ODN's Crotchety Old Man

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    Re: The omnipotence paradox?

    Quote Originally Posted by gree0232 View Post
    That is not quite right.

    the claim by atheists is that a logical paradox is NOT possible, and therefor it refutes absolute omnipotence because a paradox of a circle square is not possible. Therefor eh being claiming 'omnipotence' who cannot make a circle square is falsified.

    The burden of proof then actually switches to our side to demonstrate how paradox IS possible.
    Not at all. Again, (and I've read all those things about mathematical paradoxes, etc) if a person wants to claim that actual paradoxes (rather than physically non-existent, abstract ones) are possible, it's for them to show how it's possible. And, since mathematics isn't sufficient to declare that a thing is in fact possible (as any skeptic of String Theory will tell you), they'll need to show you an ACTUAL paradox, and if they do that, then it's not an actual paradox since the things does in fact exist. Saddling you with proving a case you're not making is shifting the burden of proof.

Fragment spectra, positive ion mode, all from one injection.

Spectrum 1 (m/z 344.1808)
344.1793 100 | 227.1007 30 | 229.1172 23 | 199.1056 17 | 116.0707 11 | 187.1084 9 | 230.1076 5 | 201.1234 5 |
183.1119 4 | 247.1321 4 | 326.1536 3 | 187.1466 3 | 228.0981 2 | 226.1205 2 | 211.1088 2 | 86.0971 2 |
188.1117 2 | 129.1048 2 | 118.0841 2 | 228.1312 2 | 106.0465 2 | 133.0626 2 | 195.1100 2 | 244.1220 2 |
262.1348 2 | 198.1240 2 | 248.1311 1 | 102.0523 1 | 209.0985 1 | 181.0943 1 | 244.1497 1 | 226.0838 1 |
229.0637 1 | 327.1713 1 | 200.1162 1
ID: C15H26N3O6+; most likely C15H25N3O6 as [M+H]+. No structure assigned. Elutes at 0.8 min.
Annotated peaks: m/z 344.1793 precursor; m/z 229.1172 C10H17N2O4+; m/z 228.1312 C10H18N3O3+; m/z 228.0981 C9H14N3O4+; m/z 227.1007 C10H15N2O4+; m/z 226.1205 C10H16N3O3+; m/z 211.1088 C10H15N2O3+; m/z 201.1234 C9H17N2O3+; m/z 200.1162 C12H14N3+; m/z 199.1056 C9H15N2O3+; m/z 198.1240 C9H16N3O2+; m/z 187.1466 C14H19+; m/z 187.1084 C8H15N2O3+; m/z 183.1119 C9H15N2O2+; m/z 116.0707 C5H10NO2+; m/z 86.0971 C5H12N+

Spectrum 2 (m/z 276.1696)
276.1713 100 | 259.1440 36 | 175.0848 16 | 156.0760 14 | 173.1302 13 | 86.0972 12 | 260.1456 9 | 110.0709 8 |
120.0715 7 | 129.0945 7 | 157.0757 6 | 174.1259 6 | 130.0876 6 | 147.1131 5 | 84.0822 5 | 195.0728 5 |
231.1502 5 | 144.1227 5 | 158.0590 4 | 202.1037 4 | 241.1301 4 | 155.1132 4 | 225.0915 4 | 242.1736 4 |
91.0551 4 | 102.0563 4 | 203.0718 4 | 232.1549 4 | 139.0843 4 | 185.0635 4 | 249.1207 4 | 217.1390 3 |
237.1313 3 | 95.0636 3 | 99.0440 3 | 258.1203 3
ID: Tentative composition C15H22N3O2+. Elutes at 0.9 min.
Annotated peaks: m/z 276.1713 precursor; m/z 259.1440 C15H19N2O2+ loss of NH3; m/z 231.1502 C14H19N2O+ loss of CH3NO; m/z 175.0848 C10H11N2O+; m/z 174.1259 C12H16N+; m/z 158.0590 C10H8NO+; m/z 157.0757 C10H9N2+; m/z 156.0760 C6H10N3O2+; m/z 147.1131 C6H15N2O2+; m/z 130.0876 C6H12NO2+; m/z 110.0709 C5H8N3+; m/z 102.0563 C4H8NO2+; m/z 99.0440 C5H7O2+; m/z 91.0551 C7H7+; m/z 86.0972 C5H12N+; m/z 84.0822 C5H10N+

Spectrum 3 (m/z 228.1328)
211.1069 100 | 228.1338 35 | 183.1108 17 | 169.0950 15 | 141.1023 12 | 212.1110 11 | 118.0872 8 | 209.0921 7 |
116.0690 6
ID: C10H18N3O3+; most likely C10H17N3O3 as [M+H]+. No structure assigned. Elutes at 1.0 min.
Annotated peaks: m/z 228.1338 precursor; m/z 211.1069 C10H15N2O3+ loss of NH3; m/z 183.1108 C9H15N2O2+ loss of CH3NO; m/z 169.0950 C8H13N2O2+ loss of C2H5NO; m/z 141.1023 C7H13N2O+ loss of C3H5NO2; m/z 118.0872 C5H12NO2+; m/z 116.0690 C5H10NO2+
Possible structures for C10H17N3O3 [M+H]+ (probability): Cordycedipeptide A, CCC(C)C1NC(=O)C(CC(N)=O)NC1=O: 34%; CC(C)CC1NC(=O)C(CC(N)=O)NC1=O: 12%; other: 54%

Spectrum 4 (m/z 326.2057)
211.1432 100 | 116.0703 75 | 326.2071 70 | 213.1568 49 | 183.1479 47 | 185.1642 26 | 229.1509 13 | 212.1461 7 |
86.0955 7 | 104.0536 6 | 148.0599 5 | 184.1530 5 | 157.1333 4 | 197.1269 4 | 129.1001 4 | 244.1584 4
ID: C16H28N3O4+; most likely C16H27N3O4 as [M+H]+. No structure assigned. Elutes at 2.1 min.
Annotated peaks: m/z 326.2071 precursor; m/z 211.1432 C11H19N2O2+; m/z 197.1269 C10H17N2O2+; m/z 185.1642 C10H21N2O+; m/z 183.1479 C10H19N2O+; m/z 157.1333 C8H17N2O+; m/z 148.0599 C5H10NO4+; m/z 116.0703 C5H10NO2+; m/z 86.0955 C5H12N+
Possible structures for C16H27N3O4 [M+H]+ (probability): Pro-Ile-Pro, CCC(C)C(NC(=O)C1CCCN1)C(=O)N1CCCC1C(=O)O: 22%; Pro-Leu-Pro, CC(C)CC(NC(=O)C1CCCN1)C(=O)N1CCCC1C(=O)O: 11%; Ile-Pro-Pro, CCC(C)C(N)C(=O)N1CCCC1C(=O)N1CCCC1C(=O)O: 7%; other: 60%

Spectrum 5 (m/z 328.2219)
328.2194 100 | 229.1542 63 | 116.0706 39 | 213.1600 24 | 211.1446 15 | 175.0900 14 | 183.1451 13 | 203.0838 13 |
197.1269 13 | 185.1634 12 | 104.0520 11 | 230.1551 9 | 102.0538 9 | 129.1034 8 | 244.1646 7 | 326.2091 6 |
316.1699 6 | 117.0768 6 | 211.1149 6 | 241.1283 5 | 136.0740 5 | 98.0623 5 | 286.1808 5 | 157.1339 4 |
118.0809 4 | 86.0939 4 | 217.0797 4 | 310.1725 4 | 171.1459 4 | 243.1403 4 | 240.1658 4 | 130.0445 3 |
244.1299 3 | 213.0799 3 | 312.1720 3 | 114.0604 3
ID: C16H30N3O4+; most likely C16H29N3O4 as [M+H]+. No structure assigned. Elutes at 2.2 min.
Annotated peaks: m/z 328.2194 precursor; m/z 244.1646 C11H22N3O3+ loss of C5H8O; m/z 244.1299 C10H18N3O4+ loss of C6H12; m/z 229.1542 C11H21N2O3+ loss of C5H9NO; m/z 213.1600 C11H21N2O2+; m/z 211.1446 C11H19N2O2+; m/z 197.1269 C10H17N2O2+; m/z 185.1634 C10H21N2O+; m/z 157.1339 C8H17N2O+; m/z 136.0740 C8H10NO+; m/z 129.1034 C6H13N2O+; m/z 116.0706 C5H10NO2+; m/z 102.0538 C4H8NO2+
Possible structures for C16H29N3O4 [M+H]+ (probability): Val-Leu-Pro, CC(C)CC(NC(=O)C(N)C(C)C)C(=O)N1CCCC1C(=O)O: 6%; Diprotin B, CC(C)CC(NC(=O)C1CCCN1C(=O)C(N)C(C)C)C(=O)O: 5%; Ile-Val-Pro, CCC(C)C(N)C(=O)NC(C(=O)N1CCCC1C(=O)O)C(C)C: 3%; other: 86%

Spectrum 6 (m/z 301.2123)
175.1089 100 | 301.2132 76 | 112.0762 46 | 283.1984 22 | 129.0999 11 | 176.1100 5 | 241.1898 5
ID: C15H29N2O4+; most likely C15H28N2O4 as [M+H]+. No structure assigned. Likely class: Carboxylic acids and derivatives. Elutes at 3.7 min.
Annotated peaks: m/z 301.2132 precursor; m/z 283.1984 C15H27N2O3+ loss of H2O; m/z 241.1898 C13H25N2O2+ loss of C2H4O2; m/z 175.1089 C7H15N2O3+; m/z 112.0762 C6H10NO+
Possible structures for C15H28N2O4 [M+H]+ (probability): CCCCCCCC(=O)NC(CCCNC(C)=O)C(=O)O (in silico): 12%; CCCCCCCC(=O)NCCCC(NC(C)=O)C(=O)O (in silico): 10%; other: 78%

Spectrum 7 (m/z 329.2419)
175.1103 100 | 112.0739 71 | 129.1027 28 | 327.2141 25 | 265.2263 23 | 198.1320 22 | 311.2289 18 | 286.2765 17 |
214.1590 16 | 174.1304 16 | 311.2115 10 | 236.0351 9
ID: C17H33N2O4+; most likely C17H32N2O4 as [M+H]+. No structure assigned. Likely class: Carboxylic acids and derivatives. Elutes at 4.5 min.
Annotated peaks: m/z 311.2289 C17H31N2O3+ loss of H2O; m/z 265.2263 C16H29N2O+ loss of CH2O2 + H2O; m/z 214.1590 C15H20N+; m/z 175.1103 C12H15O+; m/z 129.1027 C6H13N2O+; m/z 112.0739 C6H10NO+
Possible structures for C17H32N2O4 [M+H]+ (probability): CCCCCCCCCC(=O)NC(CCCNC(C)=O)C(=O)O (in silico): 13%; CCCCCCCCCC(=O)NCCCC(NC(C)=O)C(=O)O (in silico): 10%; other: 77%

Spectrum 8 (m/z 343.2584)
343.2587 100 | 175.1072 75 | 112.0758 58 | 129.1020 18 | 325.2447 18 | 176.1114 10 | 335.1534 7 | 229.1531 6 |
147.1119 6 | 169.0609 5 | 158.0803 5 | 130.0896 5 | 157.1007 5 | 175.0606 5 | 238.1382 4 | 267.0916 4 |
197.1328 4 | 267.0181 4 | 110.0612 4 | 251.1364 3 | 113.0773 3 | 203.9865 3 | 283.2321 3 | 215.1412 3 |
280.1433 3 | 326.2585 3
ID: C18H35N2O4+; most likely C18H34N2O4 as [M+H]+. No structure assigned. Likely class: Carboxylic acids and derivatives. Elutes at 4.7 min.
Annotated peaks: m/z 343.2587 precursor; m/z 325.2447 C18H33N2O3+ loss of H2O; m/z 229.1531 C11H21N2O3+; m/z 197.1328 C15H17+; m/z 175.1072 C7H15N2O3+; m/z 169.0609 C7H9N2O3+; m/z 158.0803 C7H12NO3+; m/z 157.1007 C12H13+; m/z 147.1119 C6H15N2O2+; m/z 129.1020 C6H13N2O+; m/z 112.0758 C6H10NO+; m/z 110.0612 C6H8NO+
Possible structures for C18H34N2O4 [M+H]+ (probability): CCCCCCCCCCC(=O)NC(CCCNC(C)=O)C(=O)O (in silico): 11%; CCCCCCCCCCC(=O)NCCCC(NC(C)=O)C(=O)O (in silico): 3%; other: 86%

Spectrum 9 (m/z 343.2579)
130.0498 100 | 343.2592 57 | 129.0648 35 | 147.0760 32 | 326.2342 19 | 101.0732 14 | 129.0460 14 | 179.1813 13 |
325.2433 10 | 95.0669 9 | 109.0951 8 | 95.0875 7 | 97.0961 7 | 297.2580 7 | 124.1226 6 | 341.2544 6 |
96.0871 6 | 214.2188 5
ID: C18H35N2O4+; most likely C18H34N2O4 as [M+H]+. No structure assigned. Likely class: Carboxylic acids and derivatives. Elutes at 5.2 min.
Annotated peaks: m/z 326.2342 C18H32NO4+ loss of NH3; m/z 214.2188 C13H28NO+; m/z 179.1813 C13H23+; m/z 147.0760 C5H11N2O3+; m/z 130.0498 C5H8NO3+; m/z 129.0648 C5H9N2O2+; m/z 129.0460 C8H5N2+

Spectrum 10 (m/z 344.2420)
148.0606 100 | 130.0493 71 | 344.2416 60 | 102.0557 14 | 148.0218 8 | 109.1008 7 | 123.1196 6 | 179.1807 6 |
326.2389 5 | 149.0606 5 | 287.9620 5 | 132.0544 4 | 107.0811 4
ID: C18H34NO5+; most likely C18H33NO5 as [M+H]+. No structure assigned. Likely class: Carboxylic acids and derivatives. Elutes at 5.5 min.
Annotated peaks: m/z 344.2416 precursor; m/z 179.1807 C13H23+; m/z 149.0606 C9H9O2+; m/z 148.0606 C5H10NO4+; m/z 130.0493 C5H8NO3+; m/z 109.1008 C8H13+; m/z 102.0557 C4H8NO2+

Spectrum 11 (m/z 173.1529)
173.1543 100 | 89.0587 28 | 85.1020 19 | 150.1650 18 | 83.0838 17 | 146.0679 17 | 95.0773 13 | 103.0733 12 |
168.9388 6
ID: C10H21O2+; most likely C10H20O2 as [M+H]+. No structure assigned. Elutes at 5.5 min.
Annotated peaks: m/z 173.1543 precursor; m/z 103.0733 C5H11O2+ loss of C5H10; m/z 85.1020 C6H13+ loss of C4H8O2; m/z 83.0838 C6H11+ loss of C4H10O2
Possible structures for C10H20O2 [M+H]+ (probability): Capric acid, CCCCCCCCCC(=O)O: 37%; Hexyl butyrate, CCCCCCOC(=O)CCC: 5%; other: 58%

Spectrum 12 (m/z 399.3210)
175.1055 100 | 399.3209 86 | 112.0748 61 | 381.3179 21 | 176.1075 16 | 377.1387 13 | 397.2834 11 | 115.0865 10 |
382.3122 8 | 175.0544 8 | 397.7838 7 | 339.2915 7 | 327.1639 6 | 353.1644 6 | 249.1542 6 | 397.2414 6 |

This isn't nearly as complicated as it's being made to be.

    Quote Originally Posted by gree0232 View Post
    As an aside, it not that YOU are a beginner atheist (or even an atheist), its that this particular paradox is being taught by atheists as an example of how religion is wrong.

    That is kind of what the OP is meant to rebut. I'm not sure acknowledging what is being said is 'fixation'? It's more:

    Atheists often claim X, and here is why X is wrong.

    That religious people view X differently than atheists? Not really the point of the claim I am making.
    Well, that's fine I suppose. I guess it comes off as a strange clarification to make to this particular audience, but you can't have known what the typical ODN participant is like. I can appreciate where you're coming from, especially if you're running into people who make dumb arguments.

    Quote Originally Posted by MindTrap028 View Post
    I definitely recognize that I'm changing the question with my answer. I don't think it is necessarily a "bad" reasoning.
    No, it's not your reasoning itself that's bad (I stated that very poorly; my apologies). Your reasoning for the question YOU asked is great. But since the reasoning you provided speaks to the question YOU asked rather than the question at hand, it is poor reasoning RELATIVE to the question at hand.

    The point is this: The most correct answer to the question in, in fact, "no", and there's not a damn reason in the world you should have to defend or apologize for that answer. The reasons you have for saying 'no' to such an asinine question are sufficient and do not warrant any sort of "got ya", and entertaining the idea that it does is just pandering to stupidity.